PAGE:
US officials said they were braced for initial Palestinian skepticism but hoped that over time they will agree to negotiate. The plan places high hurdles for the Palestinians to overcome to reach their long-sought goal of a state.
It remains to be seen also how Israel responds, given the pressures its right-wing prime minister, Netanyahu, faces going into his third attempt at re-election in less than a year.
The US plan represented the most dramatic and detailed attempt to break the historic deadlock between Israel and the Palestinians in several years, the result of a three-year effort by Trump senior advisers Jared Kushner and Avi Berkowitz and former adviser Jason Greenblatt.
Trump has endorsed a proposed map outlining the two states, the officials said. The Palestinian state would be double the size of land that Palestinians currently control and would be connected by roads, bridges and tunnels, the official said.
Trump briefed Netanyahu and his rival in Israel’s March 2 elections, Blue and White Party chief Benny Gantz, in talks on Monday.
Asked what Washington was prepared to do to advance negotiations, the officials said it was up to the Palestinians to come forward and to say they are prepared to negotiate.
They said both Netanyahu and Gantz had said they were willing to support the effort.
Israeli leaders have agreed to negotiate on the basis of the Trump plan and agreed to the map, the officials said. Israel’s agreement on statehood for Palestinians is dependent on a security arrangement to protect Israelis, they said.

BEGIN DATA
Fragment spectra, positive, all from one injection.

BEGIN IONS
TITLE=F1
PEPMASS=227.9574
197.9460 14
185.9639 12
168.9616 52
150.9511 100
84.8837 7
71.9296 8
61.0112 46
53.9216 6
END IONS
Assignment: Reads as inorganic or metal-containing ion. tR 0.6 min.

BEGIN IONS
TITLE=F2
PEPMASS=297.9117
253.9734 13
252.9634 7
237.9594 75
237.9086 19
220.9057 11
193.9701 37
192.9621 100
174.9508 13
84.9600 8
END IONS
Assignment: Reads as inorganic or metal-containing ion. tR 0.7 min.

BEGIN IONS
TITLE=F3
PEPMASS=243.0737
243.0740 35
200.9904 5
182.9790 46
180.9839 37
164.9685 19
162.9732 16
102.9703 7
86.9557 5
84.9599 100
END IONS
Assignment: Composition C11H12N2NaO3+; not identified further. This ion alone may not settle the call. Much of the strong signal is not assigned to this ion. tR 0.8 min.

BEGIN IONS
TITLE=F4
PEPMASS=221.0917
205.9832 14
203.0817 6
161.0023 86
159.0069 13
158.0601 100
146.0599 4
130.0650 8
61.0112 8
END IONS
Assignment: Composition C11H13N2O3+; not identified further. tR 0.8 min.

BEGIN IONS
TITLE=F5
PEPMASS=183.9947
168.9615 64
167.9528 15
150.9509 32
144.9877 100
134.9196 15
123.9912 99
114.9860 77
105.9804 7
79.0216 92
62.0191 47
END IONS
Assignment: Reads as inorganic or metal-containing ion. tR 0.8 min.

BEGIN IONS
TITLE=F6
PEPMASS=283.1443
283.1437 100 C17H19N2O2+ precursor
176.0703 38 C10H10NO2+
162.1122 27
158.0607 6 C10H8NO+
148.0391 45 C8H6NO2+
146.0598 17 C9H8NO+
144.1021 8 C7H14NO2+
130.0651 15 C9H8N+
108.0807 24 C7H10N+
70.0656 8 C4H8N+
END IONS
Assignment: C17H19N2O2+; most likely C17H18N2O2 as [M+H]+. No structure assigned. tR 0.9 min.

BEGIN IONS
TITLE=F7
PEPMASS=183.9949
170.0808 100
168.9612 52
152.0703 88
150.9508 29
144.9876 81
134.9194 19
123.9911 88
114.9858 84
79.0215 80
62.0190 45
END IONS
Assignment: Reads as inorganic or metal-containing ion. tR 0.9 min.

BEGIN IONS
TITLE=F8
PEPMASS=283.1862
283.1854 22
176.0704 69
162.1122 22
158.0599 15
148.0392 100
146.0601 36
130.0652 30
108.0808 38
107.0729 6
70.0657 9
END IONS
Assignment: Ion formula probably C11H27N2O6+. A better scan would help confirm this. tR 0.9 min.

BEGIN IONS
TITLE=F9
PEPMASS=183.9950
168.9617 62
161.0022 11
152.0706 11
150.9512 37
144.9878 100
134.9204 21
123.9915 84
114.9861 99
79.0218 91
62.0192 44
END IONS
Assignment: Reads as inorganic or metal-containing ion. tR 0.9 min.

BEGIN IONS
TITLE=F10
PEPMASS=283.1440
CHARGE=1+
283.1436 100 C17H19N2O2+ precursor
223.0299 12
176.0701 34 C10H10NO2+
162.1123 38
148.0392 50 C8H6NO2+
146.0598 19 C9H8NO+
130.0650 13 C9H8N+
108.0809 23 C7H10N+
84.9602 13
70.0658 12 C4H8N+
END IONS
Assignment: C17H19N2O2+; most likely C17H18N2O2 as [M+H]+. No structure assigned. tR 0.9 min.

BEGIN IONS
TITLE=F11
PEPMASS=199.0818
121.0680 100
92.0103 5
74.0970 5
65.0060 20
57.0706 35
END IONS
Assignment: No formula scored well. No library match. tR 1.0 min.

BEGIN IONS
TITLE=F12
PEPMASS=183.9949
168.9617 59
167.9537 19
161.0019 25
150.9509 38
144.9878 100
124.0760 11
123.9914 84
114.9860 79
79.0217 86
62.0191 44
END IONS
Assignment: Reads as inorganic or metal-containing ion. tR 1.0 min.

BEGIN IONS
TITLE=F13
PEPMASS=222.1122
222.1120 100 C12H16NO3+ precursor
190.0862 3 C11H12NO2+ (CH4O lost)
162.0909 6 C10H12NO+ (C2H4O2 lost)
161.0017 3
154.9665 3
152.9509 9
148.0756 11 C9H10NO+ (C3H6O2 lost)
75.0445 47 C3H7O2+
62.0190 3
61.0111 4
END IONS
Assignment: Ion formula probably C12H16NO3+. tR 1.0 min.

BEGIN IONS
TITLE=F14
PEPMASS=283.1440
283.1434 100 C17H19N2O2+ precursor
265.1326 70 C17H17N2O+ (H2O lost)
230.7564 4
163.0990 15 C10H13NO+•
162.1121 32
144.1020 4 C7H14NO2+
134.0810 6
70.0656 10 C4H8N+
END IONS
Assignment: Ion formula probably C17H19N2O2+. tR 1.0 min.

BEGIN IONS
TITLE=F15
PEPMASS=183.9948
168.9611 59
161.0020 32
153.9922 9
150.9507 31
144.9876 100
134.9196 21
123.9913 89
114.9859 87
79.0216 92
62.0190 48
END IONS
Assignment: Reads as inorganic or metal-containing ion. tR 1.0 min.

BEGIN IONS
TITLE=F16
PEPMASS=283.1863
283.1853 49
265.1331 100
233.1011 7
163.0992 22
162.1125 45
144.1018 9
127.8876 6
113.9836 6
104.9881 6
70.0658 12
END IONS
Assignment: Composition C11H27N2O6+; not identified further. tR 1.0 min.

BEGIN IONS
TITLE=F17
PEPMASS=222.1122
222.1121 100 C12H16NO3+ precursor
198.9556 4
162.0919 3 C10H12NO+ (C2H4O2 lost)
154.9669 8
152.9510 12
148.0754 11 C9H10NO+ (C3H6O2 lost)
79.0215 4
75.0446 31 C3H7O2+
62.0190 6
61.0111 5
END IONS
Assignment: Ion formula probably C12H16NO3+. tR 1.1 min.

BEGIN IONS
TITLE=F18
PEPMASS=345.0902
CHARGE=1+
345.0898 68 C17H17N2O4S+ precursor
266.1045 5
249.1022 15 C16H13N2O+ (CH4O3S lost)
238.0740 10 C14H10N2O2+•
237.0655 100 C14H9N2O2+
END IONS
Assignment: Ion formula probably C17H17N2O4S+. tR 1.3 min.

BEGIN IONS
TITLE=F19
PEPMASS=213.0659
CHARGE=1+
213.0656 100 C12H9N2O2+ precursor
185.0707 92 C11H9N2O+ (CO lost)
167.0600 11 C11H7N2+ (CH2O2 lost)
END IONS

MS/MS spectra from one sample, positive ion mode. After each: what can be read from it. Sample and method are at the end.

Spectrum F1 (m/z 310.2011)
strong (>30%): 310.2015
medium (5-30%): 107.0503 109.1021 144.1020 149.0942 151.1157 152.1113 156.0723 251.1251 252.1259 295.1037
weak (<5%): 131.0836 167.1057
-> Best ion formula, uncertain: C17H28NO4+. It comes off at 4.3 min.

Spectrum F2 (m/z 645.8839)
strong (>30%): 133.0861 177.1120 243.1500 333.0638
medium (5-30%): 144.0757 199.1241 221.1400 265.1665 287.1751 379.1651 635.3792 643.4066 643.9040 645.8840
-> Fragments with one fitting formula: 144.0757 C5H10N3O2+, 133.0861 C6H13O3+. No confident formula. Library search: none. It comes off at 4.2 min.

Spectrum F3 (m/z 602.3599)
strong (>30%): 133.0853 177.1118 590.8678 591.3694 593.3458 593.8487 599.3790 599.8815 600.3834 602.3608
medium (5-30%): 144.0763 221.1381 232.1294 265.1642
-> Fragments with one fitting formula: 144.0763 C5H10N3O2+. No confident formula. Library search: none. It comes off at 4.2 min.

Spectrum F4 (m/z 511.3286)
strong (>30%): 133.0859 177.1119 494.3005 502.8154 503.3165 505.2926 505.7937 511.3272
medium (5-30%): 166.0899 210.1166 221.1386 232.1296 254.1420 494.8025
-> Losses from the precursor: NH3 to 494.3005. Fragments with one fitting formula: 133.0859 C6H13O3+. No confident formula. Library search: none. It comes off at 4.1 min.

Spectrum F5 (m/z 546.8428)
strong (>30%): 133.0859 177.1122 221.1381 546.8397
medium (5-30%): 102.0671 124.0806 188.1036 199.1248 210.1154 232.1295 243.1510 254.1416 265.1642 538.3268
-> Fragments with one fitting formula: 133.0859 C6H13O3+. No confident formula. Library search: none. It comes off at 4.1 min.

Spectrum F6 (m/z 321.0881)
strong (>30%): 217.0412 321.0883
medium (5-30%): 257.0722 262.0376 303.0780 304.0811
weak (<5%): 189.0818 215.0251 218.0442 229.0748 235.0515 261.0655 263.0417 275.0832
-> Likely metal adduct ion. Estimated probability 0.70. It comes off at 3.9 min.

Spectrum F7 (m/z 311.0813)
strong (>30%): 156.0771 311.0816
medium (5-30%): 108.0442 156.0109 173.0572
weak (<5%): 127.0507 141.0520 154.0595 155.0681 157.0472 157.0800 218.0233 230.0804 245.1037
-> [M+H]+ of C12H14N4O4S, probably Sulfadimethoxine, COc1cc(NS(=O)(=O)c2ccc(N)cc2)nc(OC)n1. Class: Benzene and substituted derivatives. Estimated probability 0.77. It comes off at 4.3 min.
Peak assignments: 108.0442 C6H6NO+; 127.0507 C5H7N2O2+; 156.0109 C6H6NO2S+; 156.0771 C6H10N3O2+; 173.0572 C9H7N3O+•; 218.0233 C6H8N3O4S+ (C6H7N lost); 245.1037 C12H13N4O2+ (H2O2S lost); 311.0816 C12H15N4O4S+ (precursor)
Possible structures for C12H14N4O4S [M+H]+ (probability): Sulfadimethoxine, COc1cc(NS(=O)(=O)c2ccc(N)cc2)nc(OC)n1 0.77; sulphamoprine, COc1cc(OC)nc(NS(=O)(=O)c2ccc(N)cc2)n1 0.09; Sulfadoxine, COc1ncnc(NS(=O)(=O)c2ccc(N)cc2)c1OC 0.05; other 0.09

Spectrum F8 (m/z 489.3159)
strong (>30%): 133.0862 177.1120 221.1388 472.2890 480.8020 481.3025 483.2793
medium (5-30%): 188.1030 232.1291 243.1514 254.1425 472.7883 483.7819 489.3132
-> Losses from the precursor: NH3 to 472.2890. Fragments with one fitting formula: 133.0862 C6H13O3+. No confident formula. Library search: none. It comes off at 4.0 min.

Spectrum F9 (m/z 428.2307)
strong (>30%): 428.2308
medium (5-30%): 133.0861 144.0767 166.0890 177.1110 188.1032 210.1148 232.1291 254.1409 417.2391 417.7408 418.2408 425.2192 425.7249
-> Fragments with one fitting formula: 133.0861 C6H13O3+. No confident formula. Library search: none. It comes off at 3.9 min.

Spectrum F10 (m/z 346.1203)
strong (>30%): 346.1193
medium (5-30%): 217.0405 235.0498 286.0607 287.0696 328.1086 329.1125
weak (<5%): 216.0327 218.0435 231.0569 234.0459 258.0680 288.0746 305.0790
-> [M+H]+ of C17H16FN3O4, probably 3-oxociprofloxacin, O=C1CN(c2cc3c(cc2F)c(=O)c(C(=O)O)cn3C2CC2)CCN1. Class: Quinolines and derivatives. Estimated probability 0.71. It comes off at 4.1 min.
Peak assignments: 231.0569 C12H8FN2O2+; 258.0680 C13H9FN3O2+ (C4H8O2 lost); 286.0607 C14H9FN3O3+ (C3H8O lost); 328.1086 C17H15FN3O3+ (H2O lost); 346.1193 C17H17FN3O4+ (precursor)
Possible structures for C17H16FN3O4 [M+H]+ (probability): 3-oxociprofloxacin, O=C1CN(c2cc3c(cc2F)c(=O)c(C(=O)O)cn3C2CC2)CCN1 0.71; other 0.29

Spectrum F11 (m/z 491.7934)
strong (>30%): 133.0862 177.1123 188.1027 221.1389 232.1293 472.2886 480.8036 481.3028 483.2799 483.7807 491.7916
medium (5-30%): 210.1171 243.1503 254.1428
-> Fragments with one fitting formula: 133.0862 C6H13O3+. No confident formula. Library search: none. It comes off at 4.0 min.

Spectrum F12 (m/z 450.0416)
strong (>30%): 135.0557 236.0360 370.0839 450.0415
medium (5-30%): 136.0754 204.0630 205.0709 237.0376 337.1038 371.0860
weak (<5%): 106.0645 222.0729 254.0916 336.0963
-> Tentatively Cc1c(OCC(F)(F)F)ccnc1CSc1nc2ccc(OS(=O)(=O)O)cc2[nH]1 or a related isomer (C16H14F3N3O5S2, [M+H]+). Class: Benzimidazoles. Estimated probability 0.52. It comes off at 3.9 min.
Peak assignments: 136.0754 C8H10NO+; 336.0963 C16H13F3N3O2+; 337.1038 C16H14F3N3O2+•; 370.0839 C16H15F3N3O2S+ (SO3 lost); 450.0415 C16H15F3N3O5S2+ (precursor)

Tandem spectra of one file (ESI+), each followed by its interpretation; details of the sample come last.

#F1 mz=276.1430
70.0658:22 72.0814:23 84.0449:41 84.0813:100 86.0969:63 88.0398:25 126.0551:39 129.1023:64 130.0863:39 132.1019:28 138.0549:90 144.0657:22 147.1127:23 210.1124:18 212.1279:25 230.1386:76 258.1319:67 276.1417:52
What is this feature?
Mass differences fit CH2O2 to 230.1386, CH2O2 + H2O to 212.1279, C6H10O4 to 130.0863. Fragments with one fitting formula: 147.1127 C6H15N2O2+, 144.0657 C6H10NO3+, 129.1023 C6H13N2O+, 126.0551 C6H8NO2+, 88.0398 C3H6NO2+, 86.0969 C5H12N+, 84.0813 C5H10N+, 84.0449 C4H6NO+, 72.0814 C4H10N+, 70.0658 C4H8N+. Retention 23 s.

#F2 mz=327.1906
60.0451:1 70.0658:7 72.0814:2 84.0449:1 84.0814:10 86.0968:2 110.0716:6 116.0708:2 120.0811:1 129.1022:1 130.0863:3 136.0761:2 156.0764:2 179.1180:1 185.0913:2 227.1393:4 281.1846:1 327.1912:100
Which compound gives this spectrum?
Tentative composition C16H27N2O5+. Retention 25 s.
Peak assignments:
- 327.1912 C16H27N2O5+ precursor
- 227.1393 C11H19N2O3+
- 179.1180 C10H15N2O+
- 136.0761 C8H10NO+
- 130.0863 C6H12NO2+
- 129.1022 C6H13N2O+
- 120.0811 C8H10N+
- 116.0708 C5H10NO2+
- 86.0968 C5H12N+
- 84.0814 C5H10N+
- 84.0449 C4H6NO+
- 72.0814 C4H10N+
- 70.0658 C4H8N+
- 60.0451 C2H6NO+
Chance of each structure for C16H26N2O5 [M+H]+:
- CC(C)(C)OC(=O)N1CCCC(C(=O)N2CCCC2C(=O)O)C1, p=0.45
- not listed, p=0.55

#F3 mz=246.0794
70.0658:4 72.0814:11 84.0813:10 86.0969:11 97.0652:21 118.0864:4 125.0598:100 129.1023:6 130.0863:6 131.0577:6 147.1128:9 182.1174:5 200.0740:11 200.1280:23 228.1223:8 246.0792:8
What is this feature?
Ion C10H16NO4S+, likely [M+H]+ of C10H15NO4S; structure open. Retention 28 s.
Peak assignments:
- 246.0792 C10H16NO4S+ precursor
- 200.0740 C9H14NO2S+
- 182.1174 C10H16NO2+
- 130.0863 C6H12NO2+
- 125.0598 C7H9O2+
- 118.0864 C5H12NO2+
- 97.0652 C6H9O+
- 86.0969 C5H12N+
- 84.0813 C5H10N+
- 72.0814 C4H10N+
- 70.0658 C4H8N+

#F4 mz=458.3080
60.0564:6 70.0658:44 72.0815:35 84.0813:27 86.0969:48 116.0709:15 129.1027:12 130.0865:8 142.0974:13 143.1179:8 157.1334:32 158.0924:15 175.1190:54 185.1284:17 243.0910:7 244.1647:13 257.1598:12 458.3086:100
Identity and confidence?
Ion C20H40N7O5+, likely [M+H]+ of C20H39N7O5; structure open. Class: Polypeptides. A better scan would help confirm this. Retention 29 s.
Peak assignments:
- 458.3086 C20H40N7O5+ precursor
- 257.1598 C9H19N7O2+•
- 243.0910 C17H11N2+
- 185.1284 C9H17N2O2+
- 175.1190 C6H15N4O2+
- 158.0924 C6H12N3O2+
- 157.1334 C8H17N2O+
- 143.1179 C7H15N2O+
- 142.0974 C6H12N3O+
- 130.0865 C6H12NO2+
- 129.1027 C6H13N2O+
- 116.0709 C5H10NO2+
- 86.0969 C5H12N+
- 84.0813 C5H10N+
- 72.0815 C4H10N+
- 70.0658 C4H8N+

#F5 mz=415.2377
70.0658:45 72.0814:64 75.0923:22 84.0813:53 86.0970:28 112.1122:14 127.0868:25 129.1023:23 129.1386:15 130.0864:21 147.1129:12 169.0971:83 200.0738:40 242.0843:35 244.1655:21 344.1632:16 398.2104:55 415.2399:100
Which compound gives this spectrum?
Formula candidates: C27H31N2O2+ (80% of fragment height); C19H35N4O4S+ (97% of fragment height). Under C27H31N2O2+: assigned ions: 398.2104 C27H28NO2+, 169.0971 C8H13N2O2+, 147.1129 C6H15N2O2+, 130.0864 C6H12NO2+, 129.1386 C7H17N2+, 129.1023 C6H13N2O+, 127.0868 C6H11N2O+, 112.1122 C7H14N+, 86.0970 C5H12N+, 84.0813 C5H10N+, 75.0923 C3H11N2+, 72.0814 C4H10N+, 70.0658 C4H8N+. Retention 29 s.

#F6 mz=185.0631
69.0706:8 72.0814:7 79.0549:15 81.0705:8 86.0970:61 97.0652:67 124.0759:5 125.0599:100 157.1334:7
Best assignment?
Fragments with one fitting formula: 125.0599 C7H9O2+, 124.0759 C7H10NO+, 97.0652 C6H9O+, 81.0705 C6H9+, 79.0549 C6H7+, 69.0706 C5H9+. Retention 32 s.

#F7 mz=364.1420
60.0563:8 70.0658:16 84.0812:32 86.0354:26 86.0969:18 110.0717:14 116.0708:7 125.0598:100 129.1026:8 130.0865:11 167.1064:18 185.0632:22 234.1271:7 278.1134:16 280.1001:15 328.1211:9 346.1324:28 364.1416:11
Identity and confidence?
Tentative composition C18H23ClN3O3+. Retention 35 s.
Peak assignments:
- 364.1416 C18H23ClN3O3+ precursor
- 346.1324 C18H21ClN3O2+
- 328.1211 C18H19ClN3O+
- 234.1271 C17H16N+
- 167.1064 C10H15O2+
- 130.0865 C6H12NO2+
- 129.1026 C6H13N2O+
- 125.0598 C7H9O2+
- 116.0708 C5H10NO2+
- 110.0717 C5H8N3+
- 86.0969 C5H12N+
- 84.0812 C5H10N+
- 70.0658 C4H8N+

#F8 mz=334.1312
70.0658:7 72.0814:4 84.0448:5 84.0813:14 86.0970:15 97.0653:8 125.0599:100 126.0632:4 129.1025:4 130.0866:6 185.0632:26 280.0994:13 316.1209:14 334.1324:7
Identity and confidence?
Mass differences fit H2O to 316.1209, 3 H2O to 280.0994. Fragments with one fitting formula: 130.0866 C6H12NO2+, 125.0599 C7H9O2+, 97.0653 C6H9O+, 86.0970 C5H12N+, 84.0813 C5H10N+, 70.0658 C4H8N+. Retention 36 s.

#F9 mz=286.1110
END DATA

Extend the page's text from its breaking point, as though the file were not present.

Israel will also take steps to ensure Muslim access to Al-Aqsa mosque in Jerusalem and respect Jordan’s role regarding holy sites, the officials said.
Palestinian statehood would be dependent on Palestinians taking steps for self-government, such as respect for human rights, freedom of the press and having transparent and credible institutions, the officials said.
“In doing the map it’s incredibly difficult to try to create contiguity for a Palestinian state based on what’s happened over the past 25 years so if we don’t do this freeze now I think that their chance to ever have a state basically goes away,” said one official in reference to the growth of Jewish settlements.
“So what we’ve done is basically we’ve bought four more years for them to get their act together and try to negotiate a deal for them to become a state, and I think this is a huge opportunity for them,” the official said.